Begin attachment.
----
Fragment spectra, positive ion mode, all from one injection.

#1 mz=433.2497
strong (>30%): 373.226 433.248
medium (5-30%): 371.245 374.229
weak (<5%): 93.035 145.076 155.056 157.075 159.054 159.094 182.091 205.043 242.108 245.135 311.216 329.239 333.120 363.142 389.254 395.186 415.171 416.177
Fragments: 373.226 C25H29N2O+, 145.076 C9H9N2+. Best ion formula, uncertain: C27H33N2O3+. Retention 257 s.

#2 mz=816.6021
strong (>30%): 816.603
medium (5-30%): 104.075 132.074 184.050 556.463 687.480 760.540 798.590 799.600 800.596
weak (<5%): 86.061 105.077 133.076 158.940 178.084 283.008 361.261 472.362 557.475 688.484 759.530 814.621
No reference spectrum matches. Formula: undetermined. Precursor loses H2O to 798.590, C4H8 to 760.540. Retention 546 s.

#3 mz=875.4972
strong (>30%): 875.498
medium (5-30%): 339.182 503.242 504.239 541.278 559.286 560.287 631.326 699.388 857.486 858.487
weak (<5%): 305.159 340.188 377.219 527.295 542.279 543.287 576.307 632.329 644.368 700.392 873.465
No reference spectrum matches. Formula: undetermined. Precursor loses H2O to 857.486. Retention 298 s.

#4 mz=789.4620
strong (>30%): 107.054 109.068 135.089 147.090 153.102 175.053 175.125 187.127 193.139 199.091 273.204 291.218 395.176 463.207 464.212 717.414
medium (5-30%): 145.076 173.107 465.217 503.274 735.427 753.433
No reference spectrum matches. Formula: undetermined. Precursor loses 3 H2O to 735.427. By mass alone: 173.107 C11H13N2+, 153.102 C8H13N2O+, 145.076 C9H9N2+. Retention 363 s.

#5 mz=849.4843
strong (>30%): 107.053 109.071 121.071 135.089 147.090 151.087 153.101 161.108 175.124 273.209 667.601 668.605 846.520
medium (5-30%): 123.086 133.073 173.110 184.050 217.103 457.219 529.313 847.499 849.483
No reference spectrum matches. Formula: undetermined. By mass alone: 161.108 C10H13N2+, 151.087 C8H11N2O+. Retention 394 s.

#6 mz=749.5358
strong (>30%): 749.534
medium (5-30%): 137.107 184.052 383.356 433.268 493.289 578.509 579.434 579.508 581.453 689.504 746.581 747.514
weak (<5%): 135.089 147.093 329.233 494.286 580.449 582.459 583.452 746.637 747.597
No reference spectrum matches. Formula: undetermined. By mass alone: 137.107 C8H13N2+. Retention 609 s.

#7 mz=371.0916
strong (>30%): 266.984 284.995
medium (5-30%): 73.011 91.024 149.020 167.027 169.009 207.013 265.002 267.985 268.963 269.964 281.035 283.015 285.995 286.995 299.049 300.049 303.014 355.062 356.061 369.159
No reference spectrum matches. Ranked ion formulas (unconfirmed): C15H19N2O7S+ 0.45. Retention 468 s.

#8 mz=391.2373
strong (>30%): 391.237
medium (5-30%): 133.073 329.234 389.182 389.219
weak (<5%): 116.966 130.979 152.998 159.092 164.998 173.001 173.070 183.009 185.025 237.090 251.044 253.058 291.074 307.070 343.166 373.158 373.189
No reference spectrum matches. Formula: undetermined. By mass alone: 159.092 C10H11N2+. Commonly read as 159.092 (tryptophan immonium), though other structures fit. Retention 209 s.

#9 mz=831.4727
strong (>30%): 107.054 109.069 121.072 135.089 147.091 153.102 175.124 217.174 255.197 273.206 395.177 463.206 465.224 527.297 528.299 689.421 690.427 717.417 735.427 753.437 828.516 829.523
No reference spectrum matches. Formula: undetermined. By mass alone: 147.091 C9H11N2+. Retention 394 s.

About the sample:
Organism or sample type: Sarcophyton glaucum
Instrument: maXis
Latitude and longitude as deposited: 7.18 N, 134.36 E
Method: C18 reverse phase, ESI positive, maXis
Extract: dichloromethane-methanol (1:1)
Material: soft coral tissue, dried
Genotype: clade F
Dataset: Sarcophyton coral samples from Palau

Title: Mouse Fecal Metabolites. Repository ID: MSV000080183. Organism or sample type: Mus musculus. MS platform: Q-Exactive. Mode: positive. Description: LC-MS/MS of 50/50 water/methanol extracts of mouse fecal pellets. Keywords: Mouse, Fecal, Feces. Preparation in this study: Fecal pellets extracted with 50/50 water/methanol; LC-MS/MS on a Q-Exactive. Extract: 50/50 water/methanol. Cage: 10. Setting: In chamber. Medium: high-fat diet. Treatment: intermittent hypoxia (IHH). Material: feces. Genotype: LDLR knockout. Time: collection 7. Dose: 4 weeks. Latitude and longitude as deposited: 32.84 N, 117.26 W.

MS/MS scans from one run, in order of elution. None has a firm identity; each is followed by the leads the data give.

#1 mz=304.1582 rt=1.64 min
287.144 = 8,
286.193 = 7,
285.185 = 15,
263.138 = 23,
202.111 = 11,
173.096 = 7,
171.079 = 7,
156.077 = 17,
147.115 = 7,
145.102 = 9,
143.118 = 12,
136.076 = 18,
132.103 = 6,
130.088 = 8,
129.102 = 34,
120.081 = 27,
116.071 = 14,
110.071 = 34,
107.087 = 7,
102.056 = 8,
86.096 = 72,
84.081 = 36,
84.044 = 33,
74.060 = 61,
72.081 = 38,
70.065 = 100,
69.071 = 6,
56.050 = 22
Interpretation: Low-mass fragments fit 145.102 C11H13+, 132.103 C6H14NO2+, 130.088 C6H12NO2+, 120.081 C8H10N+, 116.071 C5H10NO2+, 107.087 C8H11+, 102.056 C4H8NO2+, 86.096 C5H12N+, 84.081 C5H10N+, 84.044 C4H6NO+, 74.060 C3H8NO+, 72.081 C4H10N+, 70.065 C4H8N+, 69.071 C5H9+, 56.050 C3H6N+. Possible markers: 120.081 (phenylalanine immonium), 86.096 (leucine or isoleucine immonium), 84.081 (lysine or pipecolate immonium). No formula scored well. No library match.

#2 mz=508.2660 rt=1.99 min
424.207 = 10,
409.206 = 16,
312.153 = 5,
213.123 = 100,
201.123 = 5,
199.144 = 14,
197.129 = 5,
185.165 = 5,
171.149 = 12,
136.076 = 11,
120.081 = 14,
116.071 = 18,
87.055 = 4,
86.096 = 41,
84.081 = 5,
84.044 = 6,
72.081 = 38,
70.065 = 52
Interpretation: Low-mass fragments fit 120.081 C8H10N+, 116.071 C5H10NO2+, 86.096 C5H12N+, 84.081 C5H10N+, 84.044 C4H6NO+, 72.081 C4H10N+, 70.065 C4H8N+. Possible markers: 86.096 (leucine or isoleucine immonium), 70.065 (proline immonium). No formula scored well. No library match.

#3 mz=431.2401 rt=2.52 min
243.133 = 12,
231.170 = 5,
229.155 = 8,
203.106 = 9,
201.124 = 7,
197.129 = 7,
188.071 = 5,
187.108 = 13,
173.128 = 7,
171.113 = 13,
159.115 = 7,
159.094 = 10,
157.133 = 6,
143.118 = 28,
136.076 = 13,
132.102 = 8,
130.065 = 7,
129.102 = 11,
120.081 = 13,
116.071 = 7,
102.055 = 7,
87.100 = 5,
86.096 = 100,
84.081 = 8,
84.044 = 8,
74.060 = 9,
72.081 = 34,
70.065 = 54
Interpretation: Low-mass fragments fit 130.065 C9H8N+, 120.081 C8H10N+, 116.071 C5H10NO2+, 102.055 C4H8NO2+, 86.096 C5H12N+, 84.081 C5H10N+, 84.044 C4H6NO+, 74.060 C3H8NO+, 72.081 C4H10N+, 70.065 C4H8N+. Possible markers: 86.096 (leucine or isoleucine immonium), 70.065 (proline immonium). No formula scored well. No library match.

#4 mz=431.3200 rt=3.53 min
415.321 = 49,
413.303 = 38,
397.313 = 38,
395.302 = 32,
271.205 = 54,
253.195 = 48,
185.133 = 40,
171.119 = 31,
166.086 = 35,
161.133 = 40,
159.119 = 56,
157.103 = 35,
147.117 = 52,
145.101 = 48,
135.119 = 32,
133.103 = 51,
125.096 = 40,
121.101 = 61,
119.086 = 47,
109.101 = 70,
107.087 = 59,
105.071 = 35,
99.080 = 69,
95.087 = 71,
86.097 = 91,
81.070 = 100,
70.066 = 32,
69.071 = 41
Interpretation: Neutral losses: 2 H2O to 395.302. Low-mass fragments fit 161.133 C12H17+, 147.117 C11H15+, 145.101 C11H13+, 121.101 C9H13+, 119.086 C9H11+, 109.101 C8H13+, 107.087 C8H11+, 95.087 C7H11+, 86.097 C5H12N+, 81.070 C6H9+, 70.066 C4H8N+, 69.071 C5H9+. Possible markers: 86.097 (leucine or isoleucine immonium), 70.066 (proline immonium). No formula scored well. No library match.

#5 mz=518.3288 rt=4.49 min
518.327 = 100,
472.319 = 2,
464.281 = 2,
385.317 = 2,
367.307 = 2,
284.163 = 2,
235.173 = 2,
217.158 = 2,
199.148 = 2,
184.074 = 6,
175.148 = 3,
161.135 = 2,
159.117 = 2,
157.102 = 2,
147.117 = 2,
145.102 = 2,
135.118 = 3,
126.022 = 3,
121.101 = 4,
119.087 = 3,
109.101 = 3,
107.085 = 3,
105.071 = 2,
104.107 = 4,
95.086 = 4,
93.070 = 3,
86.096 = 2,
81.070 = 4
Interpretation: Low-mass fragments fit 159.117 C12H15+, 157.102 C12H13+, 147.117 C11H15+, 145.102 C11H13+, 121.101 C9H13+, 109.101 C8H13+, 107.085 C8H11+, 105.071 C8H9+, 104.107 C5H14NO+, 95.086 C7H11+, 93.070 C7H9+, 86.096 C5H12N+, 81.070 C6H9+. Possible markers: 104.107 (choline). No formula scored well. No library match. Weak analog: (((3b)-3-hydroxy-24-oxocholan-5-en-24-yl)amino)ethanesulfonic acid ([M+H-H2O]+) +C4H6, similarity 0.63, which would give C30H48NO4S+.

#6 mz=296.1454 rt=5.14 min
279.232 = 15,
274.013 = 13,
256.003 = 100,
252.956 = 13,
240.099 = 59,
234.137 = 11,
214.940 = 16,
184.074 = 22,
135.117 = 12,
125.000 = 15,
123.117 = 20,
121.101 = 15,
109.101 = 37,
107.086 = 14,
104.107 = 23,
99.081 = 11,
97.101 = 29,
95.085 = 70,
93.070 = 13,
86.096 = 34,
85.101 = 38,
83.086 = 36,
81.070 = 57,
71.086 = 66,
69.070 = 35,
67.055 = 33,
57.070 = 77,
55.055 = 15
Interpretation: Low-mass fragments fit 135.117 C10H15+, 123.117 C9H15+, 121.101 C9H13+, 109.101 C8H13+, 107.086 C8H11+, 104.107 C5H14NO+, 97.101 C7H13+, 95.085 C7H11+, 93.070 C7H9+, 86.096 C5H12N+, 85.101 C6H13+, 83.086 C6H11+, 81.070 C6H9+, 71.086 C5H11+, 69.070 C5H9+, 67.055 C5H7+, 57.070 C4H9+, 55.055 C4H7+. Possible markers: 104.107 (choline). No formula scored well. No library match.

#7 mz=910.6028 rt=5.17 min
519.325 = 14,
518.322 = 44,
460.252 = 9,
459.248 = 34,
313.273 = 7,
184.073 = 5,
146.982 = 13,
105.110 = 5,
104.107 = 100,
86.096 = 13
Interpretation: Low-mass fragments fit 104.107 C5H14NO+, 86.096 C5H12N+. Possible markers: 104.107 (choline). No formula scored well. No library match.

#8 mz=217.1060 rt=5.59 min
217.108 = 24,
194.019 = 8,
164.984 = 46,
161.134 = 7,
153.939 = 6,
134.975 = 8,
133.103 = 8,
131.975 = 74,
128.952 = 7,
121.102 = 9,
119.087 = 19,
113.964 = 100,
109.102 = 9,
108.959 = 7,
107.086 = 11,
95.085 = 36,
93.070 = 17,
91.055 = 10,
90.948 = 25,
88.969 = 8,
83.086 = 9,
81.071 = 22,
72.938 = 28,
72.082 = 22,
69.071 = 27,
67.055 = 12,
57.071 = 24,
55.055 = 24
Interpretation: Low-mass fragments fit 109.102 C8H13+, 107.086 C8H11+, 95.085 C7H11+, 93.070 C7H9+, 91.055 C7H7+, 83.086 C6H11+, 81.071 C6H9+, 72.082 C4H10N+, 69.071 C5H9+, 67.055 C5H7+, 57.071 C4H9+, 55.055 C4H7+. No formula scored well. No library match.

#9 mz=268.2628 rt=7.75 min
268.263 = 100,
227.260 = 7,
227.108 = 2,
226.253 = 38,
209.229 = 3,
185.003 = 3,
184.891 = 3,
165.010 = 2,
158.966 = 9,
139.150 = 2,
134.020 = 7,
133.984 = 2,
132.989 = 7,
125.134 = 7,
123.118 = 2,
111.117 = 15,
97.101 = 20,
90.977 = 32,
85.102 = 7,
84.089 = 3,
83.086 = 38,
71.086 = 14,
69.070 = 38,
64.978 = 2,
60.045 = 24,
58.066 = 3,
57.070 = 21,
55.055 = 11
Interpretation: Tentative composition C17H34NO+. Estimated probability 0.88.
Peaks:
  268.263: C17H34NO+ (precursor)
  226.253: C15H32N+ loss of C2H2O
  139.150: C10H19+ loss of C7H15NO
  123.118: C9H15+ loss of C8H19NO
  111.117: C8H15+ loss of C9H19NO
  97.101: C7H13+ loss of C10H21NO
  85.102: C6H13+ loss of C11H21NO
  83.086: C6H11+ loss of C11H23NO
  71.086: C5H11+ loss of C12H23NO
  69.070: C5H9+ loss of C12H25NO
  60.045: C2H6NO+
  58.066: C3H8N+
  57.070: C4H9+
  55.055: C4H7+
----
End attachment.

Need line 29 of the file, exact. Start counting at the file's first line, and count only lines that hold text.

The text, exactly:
No reference spectrum matches. Formula: undetermined. By mass alone: 137.107 C8H13N2+. Retention 609 s.